How do you follow up winning your first picture Oscar? If you’re Graham King, the answer is to head back to your native U.K. and start filming “Young Victoria.” Pic marks King’s first return to Blighty following a successful career Stateside, most notably as the man responsible for helping Martin Scorsese get his long-time-coming director Oscar for “The Departed.”
Given King’s own regal surname, it is perhaps fitting that “Young Victoria” tells the story of the early life of Queen Victoria and her passionate romance and marriage to Prince Albert. Continuing the royal theme, project was pitched to King by Duchess of York Sarah Ferguson.
“I’ve been looking for a film to shoot in England for quite a while,” King says from the film’s U.K. set. “This is where I grew up, but I could never find anything that was worthy of me coming over and making a movie. This project came together really, really well. There are some movies that fall into place, and this was one of them. Julian Fellowes delivered a fabulous screenplay, a great first draft and from there we were off. What was interesting to me was it was this pure love story of a young queen completely falling in love with this guy and vice versa. It wasn’t just a period piece.”
King is reteaming with Scorsese to co-produce the pic, with Canadian helmer Jean Marc Vallee (“C.R.A.Z.Y.”) directing from a script by Academy Award-winning Fellowes. Emily Blunt (“The Devil Wears Prada”) plays the young queen, with Rupert Friend (“Pride & Prejudice”) in the role of Albert. Paul Bettany, Miranda Richardson and Jim Broadbent round out the cast.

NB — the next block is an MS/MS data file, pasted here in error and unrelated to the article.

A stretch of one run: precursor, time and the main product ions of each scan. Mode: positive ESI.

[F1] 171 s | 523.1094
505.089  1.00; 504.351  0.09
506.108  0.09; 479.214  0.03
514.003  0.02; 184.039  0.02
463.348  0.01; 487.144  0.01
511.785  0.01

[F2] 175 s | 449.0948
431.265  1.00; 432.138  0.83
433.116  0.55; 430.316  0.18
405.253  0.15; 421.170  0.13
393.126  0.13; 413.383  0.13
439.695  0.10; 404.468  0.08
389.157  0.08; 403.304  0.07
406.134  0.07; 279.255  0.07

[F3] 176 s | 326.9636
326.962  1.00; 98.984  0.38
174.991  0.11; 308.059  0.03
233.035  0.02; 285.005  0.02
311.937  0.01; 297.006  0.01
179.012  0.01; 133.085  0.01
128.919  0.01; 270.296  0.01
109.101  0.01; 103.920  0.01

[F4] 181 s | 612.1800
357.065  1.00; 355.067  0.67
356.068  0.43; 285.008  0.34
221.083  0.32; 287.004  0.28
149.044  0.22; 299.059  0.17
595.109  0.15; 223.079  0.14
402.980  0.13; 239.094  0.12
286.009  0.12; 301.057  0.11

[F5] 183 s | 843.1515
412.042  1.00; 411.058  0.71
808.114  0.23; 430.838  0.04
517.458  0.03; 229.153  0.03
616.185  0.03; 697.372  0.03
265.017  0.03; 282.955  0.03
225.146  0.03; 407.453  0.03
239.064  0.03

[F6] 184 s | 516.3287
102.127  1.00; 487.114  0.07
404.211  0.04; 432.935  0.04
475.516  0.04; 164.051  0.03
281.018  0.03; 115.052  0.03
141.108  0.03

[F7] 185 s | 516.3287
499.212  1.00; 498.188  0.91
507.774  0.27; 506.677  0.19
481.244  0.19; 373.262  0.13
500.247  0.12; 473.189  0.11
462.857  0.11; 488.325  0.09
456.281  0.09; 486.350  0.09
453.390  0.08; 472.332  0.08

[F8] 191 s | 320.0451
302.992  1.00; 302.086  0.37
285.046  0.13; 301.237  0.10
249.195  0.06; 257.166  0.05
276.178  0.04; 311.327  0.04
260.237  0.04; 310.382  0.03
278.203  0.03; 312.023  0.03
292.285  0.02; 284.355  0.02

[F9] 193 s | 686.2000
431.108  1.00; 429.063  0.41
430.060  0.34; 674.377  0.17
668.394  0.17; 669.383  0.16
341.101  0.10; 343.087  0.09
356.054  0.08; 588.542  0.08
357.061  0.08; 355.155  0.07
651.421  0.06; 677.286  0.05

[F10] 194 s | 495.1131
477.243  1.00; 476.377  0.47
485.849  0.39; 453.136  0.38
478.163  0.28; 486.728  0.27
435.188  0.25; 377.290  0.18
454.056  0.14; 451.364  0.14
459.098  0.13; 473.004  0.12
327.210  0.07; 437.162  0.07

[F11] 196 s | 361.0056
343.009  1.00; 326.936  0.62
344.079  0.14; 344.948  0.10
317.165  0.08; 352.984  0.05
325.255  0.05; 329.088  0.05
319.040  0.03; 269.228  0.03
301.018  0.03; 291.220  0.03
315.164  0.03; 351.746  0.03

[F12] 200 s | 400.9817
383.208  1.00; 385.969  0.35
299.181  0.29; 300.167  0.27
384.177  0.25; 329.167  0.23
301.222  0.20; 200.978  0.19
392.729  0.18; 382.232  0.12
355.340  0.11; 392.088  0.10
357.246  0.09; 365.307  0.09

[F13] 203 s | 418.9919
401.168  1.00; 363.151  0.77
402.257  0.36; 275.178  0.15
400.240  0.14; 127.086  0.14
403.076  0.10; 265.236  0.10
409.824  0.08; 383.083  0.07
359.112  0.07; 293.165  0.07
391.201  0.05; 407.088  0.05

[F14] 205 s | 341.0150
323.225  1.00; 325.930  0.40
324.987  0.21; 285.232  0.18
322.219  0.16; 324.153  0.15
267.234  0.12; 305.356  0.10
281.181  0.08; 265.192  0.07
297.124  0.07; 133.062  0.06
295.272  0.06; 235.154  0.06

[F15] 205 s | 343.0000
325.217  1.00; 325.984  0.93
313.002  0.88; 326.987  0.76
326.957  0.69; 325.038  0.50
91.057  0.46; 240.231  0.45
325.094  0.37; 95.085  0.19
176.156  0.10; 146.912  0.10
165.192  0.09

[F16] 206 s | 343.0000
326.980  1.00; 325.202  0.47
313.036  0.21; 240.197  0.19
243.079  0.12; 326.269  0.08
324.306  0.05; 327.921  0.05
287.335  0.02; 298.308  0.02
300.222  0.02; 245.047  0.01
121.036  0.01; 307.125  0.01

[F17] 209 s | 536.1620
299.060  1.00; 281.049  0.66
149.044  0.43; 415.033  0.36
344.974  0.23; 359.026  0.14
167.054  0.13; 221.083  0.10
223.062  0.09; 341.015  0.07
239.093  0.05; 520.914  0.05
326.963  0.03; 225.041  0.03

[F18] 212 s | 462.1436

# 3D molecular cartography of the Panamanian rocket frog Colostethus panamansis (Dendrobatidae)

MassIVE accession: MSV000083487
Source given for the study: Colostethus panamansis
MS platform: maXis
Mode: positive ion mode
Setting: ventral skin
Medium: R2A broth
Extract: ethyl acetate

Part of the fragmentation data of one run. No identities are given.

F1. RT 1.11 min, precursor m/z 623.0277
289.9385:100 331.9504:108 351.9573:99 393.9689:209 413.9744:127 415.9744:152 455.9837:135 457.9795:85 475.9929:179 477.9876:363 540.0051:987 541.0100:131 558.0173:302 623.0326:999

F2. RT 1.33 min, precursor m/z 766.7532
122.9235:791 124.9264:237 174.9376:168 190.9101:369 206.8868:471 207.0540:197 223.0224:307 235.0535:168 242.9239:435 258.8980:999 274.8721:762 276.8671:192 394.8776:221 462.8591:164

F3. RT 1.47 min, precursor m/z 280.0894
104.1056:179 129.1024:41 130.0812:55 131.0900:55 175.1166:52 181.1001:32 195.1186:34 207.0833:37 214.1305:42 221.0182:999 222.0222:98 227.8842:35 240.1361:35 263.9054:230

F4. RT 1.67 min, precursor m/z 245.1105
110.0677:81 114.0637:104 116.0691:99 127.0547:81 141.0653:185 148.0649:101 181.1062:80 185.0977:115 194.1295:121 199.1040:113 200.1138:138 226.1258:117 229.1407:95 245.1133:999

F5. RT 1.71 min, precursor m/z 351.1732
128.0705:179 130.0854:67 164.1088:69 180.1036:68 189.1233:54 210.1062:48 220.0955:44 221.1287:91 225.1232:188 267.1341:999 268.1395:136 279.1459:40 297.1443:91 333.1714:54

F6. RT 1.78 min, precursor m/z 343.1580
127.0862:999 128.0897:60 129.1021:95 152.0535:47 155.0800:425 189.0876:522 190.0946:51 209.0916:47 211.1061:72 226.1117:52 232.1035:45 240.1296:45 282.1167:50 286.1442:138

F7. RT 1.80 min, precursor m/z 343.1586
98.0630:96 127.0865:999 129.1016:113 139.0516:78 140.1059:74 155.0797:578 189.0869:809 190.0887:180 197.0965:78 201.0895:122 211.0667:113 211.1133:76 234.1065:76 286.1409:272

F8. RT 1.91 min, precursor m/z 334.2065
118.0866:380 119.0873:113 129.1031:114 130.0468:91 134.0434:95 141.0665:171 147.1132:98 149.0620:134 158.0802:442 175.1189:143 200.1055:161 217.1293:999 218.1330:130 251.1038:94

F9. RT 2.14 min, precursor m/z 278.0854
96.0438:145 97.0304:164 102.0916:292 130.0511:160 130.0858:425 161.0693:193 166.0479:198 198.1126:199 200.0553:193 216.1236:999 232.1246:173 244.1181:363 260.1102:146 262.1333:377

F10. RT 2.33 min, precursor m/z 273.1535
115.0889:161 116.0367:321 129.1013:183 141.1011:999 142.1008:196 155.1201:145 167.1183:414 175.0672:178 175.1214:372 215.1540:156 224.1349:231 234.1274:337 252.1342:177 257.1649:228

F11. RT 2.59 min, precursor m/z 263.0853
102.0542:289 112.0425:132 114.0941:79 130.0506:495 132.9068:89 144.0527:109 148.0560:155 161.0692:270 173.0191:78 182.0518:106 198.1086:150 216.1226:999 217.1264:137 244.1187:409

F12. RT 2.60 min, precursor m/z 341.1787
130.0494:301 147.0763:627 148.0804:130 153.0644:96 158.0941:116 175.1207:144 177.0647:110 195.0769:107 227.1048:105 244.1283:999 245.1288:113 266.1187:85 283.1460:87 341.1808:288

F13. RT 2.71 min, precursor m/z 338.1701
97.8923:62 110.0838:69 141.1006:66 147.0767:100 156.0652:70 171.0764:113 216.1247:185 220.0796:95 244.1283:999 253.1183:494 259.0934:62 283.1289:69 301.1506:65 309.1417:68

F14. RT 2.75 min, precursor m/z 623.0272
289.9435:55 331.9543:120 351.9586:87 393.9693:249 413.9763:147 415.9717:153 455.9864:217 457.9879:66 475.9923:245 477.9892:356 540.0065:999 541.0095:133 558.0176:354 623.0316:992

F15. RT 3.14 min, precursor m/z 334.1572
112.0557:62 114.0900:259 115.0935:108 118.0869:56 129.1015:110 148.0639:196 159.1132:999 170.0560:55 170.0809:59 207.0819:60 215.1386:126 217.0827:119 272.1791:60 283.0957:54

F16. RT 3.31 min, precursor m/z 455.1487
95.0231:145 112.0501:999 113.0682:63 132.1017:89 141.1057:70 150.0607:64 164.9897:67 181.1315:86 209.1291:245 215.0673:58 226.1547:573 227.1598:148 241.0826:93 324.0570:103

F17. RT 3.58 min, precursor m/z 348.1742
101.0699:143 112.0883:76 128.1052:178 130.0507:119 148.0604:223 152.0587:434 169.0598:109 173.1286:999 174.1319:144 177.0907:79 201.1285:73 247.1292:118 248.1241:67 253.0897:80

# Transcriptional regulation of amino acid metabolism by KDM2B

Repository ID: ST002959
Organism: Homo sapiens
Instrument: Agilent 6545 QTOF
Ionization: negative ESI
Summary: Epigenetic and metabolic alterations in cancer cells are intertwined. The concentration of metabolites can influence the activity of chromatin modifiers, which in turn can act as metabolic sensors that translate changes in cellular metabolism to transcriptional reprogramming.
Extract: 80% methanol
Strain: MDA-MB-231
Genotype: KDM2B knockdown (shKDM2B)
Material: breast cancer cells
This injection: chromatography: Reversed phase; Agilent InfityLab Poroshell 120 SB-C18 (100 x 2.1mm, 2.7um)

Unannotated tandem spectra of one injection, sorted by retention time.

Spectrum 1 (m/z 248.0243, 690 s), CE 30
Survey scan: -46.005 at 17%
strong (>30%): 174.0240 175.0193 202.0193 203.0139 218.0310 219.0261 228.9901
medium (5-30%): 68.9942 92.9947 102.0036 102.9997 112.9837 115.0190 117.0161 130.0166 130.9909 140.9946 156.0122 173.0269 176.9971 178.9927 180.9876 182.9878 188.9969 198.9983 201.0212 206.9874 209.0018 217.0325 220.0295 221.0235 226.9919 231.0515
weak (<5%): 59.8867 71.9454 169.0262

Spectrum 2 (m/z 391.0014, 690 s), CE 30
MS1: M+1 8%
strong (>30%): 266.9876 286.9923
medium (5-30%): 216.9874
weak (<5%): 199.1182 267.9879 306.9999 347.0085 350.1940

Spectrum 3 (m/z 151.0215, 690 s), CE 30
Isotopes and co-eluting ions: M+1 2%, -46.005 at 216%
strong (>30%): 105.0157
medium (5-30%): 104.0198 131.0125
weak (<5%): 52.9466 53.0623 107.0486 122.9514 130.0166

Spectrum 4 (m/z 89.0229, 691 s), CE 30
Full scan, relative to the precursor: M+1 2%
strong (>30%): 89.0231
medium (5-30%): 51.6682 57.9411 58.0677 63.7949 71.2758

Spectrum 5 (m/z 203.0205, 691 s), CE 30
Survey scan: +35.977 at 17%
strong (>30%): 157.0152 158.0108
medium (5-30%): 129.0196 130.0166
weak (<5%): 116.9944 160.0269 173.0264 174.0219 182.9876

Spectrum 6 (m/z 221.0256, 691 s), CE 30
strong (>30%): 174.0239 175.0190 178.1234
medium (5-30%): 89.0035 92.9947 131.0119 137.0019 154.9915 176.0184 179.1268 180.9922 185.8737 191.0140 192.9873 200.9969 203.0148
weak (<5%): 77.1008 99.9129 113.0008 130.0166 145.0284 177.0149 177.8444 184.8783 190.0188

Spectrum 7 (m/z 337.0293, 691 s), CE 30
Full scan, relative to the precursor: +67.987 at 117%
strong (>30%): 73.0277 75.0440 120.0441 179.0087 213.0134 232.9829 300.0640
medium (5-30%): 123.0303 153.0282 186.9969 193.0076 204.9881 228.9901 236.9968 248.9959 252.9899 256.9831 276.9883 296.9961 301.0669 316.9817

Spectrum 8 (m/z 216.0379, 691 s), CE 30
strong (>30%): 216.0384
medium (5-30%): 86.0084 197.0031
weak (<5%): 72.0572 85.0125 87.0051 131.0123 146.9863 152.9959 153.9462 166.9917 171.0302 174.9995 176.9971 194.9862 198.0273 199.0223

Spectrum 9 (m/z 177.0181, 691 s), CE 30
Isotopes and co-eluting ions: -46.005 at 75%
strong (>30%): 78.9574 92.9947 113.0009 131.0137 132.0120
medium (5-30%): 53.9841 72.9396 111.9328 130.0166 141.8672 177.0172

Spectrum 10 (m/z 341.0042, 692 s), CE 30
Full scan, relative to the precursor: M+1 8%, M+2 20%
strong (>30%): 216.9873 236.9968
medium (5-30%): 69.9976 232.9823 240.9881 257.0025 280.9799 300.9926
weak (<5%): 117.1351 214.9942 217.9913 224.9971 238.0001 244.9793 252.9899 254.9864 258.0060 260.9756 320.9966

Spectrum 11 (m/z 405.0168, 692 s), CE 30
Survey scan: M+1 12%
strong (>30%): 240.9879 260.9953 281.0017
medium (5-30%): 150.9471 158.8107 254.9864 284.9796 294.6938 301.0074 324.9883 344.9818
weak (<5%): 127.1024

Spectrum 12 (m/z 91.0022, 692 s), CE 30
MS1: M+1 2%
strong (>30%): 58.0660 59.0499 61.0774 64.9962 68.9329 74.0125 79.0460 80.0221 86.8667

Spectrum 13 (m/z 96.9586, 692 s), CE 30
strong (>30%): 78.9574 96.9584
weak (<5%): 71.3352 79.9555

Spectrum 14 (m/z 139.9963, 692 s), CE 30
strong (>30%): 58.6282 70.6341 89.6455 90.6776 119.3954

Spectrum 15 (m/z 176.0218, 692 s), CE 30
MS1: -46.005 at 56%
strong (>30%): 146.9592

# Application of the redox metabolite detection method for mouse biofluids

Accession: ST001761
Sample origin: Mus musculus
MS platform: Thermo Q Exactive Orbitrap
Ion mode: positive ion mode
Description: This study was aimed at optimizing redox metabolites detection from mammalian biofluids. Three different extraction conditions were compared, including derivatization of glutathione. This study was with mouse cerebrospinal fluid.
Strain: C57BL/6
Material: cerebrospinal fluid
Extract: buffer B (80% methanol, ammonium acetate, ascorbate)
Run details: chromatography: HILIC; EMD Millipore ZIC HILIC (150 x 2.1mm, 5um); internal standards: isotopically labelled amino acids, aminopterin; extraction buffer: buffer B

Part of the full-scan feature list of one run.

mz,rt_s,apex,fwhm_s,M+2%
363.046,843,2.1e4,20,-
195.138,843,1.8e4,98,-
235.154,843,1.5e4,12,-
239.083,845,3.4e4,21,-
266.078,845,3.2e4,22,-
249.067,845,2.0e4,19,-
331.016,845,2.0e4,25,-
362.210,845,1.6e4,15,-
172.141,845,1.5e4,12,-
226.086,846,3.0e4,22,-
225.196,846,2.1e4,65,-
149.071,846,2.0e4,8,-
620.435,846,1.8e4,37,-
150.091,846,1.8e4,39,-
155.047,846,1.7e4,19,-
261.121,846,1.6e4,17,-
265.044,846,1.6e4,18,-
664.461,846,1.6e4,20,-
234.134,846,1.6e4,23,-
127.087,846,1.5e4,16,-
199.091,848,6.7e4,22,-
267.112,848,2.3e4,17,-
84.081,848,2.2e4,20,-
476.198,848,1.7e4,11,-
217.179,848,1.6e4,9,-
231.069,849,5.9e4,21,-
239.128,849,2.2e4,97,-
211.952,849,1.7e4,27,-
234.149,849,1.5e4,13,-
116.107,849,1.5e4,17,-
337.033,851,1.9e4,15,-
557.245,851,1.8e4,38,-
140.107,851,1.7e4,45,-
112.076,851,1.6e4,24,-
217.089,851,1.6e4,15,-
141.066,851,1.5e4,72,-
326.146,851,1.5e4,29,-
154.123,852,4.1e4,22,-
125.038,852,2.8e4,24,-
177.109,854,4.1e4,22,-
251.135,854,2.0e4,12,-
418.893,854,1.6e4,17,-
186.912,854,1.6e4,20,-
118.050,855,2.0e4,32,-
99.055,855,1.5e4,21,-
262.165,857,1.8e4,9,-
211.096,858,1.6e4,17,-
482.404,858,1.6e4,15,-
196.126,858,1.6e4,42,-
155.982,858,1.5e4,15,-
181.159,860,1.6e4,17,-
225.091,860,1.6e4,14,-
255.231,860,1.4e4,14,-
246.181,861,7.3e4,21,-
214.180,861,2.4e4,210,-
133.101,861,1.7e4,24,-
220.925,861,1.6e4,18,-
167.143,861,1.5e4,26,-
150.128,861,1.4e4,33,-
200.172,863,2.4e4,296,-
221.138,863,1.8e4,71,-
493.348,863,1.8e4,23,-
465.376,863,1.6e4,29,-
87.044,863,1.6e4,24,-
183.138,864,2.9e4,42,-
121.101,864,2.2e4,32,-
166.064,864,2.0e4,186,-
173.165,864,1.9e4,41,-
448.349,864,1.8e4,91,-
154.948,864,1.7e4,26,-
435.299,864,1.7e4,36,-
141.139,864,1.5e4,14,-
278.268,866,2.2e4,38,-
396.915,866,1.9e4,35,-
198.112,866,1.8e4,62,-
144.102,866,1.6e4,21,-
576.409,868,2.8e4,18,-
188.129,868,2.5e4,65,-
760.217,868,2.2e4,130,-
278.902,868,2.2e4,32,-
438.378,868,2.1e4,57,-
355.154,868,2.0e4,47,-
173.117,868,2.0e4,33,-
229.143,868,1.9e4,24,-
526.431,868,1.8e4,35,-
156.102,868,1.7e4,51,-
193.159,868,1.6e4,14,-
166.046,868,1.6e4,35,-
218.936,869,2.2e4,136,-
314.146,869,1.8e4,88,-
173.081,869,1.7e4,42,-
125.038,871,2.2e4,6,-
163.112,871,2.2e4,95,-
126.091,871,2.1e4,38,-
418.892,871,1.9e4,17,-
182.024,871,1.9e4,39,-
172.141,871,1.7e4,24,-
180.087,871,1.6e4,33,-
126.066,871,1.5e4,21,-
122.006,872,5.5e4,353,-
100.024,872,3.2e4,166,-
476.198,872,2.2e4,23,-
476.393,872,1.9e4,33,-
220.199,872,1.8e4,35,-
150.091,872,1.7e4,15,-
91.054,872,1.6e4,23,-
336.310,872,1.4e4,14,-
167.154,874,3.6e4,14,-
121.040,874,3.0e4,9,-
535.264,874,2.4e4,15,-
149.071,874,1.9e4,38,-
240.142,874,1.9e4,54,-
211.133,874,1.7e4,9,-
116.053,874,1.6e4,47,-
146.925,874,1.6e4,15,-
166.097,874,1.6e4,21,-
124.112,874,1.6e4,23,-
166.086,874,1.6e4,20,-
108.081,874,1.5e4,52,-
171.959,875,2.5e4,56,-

Despite its British setting and subject matter, pic almost didn’t make it to Blighty. “The dollar is just horrendous. There was one point where we thought, ‘let’s shoot this in Eastern Europe,’ but I really wanted to keep the authenticity of the U.K.,” King says. “We’re shooting in such amazing locations. We were at Walton House in Salisbury last week, which is a beautiful place, and this week we’re in Oxford at Blenheim Palace. It cost quite a bit more than I wanted to spend, but I think it’ll be worth it. People will see it onscreen.”
Pic has presold to Australia and Scandinavia, and rights for major territories, including the U.S., remain up for grabs.
Project also marks a big step up for helmer Vallee, whose intimate family drama “C.R.A.Z.Y.” drew critical acclaim — and admiration of both King and Scorsese — if limited auds Stateside. “Working on the two films is not that different,” says Vallee in between takes. “I try to make personal films, and that’s what I’m trying to do with this. The big difference is that it requires a lot of reading and research to re-create the period. I wanted to become more British than the Brits to understand the story. Now I feel I’m in control of the subject.”
Pic should finish lensing by the end of October with producers hoping it will be ready to bow at Cannes. As for King, he’s busy rushing to best the possible strike. Producer has Johnny Depp starrer “Shantaram” set to go into production in January with helmer Adrian Lyne’s “The Town” to follow soon after. The frenzy of dealmaking has seen King putting in 20-hour days, first on the U.K. “Victoria” set and then hitting the phones in the L.A. time zone. “I’ve never seen Hollywood quite like it. Everyone’s maneuvering themselves and preparing themselves for the strike,” King says. “It’s one crazy town right now.”